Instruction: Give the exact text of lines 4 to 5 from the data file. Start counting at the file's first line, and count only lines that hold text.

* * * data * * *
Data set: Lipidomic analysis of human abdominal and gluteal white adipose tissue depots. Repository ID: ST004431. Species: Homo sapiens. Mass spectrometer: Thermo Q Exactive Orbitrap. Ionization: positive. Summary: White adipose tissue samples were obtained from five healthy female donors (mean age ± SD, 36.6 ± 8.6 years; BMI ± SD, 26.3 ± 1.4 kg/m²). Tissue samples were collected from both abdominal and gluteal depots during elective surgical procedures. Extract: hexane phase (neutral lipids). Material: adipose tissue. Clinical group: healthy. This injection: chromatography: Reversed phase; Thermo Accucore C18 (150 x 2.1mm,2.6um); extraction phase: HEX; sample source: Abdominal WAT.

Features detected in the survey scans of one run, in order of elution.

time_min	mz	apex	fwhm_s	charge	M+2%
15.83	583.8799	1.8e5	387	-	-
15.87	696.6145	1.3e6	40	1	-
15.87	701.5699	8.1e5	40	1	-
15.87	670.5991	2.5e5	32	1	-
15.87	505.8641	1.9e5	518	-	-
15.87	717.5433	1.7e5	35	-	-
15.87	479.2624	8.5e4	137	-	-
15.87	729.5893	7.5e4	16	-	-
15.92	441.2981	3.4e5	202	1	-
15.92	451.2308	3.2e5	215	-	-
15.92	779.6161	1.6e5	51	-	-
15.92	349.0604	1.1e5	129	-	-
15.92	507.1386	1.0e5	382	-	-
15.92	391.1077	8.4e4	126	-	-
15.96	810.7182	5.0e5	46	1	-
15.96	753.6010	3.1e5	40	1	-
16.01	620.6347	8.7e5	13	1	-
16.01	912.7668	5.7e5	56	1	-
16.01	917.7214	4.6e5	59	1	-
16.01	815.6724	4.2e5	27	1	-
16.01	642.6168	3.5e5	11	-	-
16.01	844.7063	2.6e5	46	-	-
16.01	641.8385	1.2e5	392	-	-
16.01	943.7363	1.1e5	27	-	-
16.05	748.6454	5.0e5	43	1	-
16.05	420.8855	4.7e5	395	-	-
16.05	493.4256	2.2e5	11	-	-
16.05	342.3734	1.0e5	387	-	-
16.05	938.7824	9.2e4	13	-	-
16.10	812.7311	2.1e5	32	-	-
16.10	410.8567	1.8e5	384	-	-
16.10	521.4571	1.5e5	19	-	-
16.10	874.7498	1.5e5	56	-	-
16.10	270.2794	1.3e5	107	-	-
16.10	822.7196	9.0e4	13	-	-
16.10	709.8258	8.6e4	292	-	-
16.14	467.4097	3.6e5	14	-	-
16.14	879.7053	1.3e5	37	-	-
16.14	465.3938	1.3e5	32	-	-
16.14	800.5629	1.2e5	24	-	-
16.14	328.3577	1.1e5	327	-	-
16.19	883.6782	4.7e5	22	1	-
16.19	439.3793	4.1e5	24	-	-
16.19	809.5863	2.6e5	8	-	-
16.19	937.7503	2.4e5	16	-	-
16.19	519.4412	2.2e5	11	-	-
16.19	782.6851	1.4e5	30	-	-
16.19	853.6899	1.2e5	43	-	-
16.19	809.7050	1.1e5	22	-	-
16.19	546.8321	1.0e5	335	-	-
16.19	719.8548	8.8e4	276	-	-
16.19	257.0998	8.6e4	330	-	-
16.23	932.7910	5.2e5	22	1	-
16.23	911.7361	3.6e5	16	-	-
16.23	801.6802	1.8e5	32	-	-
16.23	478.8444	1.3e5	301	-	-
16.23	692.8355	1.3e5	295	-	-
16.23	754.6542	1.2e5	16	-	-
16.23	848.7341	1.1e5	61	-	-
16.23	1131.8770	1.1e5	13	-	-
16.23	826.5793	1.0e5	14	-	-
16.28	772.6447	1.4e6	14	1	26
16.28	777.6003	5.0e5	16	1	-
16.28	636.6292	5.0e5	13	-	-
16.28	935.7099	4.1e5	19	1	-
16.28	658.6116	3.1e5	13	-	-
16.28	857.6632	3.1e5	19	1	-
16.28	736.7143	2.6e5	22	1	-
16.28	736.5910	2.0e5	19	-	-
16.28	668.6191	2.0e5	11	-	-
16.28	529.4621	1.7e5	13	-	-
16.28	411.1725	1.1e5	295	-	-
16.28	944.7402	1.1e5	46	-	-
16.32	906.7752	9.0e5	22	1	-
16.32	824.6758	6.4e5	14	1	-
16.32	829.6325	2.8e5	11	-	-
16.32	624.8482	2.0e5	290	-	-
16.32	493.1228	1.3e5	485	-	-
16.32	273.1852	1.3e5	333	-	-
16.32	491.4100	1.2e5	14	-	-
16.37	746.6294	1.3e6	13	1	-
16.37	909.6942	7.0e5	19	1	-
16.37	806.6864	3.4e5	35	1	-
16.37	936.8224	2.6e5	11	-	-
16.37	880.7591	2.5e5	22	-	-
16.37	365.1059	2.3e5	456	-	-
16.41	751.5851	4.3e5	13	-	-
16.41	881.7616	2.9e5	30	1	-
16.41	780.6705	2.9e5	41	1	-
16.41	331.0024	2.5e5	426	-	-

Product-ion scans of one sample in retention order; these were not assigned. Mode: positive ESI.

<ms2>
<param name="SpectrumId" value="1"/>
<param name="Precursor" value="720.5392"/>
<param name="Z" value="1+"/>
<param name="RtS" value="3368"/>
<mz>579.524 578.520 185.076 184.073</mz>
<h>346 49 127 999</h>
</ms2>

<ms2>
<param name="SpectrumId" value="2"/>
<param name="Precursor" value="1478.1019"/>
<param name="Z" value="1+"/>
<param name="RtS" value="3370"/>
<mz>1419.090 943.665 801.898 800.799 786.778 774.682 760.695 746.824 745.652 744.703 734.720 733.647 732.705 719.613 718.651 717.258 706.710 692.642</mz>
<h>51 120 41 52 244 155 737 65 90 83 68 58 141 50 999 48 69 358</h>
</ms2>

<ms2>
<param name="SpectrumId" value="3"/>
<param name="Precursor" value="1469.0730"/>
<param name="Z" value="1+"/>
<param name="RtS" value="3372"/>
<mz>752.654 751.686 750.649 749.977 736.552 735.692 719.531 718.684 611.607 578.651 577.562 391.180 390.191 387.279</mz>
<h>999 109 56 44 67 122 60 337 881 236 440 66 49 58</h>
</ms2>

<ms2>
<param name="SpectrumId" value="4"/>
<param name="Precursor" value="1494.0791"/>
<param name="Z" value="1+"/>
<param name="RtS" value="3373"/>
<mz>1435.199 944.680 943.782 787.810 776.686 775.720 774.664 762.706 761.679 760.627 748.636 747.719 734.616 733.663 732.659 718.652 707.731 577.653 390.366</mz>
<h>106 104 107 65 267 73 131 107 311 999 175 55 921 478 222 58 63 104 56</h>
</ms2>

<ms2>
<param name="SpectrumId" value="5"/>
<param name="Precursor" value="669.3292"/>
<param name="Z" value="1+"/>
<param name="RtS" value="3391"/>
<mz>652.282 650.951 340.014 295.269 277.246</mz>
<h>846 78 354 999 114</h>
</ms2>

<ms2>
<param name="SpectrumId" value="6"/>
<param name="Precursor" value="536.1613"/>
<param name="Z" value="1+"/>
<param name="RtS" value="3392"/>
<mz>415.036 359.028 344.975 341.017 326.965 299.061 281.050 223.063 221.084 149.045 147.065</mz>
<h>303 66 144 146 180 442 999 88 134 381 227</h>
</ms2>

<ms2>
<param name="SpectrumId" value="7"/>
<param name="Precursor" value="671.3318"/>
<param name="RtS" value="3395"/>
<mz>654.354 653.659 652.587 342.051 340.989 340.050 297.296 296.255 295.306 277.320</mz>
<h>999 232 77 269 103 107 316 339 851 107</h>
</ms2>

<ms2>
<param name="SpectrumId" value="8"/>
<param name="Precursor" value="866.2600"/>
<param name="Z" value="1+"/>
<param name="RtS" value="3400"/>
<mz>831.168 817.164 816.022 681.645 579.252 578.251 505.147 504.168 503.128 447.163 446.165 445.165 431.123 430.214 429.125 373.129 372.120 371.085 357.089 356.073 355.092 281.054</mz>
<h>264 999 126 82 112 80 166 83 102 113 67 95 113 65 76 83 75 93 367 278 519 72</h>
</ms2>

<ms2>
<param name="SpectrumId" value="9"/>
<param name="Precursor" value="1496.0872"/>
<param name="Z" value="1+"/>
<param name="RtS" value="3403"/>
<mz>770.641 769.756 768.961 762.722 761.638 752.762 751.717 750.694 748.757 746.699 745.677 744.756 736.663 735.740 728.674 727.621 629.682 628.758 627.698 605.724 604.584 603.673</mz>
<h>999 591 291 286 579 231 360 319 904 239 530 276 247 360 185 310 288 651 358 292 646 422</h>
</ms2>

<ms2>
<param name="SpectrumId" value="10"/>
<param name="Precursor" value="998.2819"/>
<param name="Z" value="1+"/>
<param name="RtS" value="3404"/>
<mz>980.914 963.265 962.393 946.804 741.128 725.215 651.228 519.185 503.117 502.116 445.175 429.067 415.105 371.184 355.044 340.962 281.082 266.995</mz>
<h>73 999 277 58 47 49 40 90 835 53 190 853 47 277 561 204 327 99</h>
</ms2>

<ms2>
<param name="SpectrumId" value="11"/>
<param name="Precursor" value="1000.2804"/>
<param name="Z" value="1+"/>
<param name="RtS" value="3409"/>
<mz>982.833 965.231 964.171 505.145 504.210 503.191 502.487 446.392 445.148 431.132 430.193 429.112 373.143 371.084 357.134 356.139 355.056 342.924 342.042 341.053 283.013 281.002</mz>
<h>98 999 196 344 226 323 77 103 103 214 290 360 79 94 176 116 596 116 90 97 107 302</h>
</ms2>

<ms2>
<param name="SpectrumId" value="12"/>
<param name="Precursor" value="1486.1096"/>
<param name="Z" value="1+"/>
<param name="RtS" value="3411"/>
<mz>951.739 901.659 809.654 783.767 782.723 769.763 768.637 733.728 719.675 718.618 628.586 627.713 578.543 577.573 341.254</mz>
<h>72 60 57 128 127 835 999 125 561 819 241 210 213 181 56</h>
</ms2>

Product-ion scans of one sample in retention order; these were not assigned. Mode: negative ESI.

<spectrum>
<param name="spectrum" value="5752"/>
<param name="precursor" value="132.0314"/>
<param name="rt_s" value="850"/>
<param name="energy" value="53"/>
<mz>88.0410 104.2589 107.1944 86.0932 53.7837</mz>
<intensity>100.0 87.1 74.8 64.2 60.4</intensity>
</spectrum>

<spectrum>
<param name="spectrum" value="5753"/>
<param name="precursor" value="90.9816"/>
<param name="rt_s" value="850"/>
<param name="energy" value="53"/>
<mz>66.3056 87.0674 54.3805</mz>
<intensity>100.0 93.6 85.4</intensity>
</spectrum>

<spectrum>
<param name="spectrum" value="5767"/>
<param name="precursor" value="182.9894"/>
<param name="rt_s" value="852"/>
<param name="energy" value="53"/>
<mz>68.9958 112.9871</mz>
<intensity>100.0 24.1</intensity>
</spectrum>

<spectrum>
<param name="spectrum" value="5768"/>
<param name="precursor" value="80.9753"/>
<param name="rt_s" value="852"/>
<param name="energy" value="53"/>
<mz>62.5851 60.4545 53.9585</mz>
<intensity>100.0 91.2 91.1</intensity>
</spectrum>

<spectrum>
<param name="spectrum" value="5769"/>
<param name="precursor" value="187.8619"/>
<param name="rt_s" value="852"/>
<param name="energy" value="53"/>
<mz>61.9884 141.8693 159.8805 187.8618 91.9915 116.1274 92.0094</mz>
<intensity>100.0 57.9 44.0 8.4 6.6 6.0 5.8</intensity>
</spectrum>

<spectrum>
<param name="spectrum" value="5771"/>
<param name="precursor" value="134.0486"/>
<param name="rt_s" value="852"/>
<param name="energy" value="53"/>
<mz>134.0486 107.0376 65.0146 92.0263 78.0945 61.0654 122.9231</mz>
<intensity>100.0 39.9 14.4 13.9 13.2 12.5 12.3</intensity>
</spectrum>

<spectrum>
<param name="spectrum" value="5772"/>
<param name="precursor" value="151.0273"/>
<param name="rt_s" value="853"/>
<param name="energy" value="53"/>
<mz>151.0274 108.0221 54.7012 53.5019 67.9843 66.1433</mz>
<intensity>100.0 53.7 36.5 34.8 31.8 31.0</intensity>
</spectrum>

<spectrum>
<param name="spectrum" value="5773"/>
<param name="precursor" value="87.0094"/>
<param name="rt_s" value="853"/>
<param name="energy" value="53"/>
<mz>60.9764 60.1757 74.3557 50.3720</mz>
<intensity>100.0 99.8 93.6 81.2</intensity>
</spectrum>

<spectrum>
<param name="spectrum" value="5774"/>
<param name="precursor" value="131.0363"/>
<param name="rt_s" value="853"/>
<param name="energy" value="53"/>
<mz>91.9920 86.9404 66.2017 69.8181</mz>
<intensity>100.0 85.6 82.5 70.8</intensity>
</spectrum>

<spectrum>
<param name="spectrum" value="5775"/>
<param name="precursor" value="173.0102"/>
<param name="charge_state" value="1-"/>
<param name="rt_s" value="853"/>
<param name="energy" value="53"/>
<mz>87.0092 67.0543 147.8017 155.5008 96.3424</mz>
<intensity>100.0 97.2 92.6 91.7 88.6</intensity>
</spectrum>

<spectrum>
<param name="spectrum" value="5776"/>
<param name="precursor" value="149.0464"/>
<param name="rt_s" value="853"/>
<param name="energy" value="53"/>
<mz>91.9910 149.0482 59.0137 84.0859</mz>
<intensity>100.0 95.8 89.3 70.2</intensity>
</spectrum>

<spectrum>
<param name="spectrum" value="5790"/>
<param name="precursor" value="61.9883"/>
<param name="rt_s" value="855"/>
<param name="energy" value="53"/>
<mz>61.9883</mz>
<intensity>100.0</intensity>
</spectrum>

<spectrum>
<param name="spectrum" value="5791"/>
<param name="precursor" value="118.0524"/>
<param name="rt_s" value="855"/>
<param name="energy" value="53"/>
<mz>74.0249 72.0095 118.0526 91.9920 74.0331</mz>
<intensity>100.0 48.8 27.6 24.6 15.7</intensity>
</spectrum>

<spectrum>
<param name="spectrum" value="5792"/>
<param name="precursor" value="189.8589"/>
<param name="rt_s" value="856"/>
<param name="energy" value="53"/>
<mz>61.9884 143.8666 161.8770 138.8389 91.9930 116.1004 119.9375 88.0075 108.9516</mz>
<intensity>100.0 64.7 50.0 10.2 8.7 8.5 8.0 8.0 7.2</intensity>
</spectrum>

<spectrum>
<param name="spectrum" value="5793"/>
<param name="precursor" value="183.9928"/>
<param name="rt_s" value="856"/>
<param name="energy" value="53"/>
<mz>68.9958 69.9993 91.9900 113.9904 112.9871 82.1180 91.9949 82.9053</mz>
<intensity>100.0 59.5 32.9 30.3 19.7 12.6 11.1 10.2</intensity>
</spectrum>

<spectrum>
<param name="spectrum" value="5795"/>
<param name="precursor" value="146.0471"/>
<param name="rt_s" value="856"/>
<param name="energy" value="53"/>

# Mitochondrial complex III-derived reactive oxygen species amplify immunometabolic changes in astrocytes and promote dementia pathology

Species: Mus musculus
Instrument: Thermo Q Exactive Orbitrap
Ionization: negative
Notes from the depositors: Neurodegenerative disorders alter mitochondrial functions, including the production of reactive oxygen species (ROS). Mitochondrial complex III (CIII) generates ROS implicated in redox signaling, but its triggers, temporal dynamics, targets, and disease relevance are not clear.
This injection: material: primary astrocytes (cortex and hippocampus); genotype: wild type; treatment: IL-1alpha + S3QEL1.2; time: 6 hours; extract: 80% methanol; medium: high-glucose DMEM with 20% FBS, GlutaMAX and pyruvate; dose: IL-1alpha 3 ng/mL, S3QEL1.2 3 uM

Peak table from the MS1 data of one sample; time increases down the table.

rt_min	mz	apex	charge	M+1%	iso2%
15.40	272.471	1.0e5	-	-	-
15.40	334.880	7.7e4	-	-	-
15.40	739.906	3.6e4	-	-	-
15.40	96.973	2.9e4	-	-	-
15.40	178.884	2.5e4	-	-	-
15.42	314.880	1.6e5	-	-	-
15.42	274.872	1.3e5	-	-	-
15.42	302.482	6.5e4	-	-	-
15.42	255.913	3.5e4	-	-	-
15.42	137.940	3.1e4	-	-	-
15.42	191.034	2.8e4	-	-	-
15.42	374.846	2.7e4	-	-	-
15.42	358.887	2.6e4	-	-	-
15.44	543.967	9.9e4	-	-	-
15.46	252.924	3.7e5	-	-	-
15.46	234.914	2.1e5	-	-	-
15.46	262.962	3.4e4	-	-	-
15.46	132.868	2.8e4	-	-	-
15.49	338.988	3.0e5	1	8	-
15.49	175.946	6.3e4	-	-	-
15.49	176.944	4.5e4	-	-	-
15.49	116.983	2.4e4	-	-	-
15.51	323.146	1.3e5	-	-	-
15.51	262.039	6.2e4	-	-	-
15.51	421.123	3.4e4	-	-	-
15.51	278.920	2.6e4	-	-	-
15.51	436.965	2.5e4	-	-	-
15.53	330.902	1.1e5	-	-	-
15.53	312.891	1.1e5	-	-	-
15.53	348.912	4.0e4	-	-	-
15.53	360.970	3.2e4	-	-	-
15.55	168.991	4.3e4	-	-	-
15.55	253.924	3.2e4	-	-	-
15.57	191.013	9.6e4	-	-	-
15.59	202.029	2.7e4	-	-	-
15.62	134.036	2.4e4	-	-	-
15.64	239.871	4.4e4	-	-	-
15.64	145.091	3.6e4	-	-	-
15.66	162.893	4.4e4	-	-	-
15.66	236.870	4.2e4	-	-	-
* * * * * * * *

15.83	583.8799	1.8e5	387	-	-
15.87	696.6145	1.3e6	40	1	-